I am trying to sync content between two servers. The servers are identical builds (Ubuntu 12.04LTS) and have this cron job running to sync the content:

rsync -arzc --update --delete /htdocs/testing/www/cms_uploads/* root@

but I'm getting some strange results when I am testing the process as detailed below.

First test

  • Uploaded aaaa.jpg to Node2
  • syncs to Node1
  • Delete from Node1
  • Reappears on Node1
  • Delete from Node2
  • Removed from Node1

Second test

  • Uploaded bbbb.png to Node1
  • Syncs to Node2
  • Delete from Node2
  • Reappears on Node2
  • Delete from Node 1
  • Reappears on Node1

All I am trying to do is make sure the same content is exactly the same on both servers all the time. What am I doing wrong?

  • rsync checks modified time and then copy that file if modified time has updated – Rahul Patil Apr 30 '13 at 10:20
  • But the -a flag carries across the permissions, time etc – Craig Ward Apr 30 '13 at 10:28
  • Are you trying to mirror (which is unidirectional) or bidirectionally sync? – depquid Apr 30 '13 at 12:02

rsync is not setup to do two way syncs. Without specific help (e.g. sync from the machine that was changed) and a lot of luck, it cannot do so.

The luck is needed so that changes are infrequent and far apart. If both Node1 and Node2 get changed before the next sync is started (from either machine), some change does get lost on sync.

See also this


There's something fundamentally broken with your problem statement. Suppose that your servers are in synch, and then you create a file aaaa.jpg on Node 2. Should the next synchronization delete that spurious file from Node 2 (since it doesn't exist on Node 1, it must have been deleted), or should it copy the file to Node 1 (since it doesn't exist on Node 1, it must be newly created)?

The order in which you run the synchronizations will determine what happens in each case. This is practically guaranteed not to give the desired outcome in many cases. Worse, if the synchronizations run in parallel (so that one of the hosts is being updated by its own synchronization job and at the same time is being traversed by the synchronization job running on the other host), the result will look rather random.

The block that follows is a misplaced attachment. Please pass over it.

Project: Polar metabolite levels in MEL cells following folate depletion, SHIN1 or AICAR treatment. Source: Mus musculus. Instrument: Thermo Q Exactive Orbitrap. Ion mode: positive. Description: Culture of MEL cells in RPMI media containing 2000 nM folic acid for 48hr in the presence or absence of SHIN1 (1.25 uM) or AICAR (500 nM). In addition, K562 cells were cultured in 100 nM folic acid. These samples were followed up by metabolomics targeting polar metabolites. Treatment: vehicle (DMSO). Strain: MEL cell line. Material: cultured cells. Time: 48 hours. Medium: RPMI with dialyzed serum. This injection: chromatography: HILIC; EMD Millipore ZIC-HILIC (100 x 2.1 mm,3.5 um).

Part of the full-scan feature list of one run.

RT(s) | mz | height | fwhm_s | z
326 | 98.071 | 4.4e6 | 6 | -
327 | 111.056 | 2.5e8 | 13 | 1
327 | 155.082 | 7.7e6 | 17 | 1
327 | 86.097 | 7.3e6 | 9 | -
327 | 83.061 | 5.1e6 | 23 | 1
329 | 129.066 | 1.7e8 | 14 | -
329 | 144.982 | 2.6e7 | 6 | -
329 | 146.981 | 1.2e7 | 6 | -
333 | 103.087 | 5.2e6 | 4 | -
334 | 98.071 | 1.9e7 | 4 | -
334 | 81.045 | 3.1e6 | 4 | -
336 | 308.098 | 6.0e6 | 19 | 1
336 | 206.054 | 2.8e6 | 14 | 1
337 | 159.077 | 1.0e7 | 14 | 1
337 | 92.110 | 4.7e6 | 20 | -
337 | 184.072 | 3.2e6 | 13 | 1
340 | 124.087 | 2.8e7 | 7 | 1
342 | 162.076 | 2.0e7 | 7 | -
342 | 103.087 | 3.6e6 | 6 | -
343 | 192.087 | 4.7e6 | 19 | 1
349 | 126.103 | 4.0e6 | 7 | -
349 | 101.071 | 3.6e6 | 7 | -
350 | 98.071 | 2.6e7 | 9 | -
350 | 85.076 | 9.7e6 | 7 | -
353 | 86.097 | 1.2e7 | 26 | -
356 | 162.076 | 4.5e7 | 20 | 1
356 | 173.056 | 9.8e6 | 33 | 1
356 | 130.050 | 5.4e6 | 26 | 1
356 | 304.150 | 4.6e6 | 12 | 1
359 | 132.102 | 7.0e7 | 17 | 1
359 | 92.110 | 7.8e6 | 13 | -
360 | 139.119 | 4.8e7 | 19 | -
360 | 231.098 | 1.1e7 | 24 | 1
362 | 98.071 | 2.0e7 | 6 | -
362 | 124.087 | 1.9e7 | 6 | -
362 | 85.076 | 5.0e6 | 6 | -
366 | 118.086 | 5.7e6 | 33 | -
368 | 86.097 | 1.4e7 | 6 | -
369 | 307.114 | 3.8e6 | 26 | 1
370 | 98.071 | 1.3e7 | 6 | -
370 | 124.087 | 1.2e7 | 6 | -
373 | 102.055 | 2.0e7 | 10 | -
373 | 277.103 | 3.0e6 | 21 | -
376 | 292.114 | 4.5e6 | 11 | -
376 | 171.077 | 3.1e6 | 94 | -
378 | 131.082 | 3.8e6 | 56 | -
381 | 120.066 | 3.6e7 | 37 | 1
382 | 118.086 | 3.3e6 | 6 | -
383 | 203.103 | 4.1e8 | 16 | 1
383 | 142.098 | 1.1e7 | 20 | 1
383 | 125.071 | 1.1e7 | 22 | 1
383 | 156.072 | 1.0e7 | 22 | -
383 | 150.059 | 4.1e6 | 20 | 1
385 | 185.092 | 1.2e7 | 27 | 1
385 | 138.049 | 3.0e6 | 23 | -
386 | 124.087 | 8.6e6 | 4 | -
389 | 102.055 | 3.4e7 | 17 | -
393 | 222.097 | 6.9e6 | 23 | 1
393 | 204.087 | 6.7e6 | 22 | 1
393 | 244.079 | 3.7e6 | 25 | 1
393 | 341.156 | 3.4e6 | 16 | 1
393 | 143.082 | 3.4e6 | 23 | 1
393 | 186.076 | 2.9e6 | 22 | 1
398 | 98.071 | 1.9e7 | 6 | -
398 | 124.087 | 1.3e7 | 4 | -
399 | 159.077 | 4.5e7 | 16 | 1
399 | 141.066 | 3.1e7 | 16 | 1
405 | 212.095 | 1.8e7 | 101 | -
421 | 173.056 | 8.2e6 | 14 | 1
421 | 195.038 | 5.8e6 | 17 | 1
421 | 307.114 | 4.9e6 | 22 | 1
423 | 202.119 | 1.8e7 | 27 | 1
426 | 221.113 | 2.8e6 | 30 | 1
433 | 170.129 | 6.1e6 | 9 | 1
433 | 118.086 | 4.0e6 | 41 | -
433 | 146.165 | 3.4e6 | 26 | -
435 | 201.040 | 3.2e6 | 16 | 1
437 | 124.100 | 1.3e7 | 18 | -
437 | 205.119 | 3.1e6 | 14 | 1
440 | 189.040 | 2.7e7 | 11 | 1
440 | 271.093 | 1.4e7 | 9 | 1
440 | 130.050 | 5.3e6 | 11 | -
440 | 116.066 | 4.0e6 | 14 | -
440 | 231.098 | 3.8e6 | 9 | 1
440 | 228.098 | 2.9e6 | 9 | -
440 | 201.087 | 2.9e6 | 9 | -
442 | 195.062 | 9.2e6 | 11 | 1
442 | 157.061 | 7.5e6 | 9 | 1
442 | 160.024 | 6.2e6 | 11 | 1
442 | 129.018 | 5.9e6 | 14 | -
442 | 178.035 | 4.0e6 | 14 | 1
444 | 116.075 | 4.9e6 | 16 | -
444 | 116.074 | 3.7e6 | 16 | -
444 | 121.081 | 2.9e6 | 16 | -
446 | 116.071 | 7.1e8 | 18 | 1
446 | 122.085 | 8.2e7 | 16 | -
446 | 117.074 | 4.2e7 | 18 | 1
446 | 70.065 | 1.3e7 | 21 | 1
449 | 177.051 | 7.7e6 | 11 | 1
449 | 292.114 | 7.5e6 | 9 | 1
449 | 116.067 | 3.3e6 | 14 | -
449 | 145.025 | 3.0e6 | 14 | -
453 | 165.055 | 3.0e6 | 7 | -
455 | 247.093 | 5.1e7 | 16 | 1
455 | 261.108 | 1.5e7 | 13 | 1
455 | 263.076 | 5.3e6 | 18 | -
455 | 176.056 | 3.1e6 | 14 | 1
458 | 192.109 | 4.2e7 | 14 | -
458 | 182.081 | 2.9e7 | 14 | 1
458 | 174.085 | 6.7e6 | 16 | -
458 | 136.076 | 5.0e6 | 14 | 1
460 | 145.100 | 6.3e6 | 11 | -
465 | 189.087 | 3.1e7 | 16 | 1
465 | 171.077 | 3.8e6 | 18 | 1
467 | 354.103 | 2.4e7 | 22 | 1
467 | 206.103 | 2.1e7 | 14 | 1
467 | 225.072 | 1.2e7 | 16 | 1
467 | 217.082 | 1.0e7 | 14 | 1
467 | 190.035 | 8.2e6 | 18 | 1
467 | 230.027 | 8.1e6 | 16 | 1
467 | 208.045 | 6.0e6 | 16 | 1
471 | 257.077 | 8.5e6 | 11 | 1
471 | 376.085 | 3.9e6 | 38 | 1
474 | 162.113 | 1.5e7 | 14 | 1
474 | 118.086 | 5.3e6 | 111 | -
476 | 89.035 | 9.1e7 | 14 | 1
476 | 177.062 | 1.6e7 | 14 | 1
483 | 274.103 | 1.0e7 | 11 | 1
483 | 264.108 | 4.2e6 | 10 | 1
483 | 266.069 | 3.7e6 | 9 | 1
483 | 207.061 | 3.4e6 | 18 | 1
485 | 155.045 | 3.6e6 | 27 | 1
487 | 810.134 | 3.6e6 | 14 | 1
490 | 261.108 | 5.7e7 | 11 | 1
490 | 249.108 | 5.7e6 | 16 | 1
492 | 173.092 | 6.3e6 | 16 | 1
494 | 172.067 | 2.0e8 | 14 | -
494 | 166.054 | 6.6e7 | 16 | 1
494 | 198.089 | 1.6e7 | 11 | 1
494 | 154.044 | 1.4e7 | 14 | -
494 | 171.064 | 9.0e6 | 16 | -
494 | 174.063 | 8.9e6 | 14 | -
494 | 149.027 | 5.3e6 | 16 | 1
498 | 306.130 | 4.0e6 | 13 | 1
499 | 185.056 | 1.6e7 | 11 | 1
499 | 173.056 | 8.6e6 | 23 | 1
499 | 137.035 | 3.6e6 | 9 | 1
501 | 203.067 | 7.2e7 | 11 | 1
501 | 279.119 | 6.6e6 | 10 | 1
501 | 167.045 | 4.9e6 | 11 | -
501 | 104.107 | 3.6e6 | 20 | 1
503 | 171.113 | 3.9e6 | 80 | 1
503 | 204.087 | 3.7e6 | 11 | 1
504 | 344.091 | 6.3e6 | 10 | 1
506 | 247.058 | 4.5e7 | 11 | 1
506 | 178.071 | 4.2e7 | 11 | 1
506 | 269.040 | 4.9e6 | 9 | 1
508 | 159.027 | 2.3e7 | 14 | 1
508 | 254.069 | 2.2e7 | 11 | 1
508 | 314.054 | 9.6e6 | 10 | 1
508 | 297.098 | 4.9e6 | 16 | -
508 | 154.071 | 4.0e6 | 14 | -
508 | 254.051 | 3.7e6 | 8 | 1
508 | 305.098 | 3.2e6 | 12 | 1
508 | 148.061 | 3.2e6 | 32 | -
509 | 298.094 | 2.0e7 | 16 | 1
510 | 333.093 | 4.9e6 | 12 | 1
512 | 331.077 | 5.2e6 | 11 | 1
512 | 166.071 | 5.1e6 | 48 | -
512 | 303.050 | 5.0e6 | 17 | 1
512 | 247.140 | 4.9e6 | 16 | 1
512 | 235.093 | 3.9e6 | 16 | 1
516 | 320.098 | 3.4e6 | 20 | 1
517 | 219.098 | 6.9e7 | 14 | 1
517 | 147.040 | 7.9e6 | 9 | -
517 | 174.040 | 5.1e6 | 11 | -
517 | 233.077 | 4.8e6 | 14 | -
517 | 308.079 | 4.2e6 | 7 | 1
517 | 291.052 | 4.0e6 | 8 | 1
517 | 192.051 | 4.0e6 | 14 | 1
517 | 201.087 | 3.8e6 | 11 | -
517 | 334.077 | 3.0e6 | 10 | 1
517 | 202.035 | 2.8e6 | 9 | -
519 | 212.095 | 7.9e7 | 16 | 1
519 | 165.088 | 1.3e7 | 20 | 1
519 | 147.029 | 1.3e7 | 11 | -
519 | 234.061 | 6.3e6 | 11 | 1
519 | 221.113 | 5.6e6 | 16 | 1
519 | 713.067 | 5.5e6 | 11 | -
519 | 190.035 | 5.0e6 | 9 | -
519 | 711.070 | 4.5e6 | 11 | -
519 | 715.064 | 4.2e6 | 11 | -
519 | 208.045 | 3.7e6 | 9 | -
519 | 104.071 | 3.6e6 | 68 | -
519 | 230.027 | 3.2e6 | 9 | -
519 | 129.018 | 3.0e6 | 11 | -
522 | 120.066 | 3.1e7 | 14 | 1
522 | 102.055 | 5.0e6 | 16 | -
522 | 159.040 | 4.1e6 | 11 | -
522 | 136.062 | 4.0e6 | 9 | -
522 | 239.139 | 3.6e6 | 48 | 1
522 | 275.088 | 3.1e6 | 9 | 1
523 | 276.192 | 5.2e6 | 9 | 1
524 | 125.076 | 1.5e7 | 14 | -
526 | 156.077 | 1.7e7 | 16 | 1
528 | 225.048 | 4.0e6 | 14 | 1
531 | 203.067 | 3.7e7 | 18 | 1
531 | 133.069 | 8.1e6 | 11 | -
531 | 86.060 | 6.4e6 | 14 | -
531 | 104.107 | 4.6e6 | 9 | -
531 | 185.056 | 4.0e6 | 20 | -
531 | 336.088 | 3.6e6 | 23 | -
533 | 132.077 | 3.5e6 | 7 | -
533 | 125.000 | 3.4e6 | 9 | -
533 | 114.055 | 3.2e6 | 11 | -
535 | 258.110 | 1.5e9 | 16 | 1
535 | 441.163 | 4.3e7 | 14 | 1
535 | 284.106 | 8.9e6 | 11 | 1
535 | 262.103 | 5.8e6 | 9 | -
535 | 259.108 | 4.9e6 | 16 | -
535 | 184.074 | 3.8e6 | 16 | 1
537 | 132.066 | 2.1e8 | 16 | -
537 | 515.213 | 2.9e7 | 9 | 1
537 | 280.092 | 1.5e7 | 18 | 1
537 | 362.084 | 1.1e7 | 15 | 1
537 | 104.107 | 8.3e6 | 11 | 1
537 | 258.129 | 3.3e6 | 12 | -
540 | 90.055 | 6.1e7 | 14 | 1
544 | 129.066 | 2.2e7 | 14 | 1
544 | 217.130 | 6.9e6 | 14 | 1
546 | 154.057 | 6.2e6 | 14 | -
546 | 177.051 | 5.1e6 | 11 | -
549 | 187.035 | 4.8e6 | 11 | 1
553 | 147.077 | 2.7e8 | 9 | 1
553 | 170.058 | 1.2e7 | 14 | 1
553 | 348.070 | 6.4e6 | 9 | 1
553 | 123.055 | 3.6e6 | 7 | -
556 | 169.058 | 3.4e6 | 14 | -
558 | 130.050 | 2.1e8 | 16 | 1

Rsync is fundamentally designed for one-way synchronization. You can't just run two rsync jobs and hope to do two-way synchronization.

Unison is a file synchronizer designed for two-way synchronization. It's the closest thing to the right tool for your task. Set it up and run unison -auto remote.example.com://path/to/directory /path/to/directory on one of the hosts.

No matter what tool you use, there is the potential for conflicts, for example if the same file is replaced by two different versions on the two different machines. There is no good automated way to resolve such conflicts, so manual intervention will be required.

In most setups, the right thing is to designate a single server as the place to upload, and synchronize all the other servers from that master server. If someone uploads a file to a slave, make it relay the upload to the master; don't change anything locally. Whenever a file changes on the master, push it out to the slave(s).


rsync has a -u option that does:
"This forces rsync to skip any files which exist on the destination and have a modified time that is newer than the source file. (If an existing destination file has a modification time equal to the source file’s, it will be updated if the sizes are different.)"
So a shell script that contains
1) the command you gave plus the -u option and minus the -c option and
2) the same command but with the direction reversed
can sort-of accomplish a bi-directional sync but with two problems:
1) files deleted (or renamed) on the remote server will be copied over from the local b/c rsync will think it found a new file on the local, and
2) if a single file is changed on both locations between syncs, only the more recent changes will be preserved.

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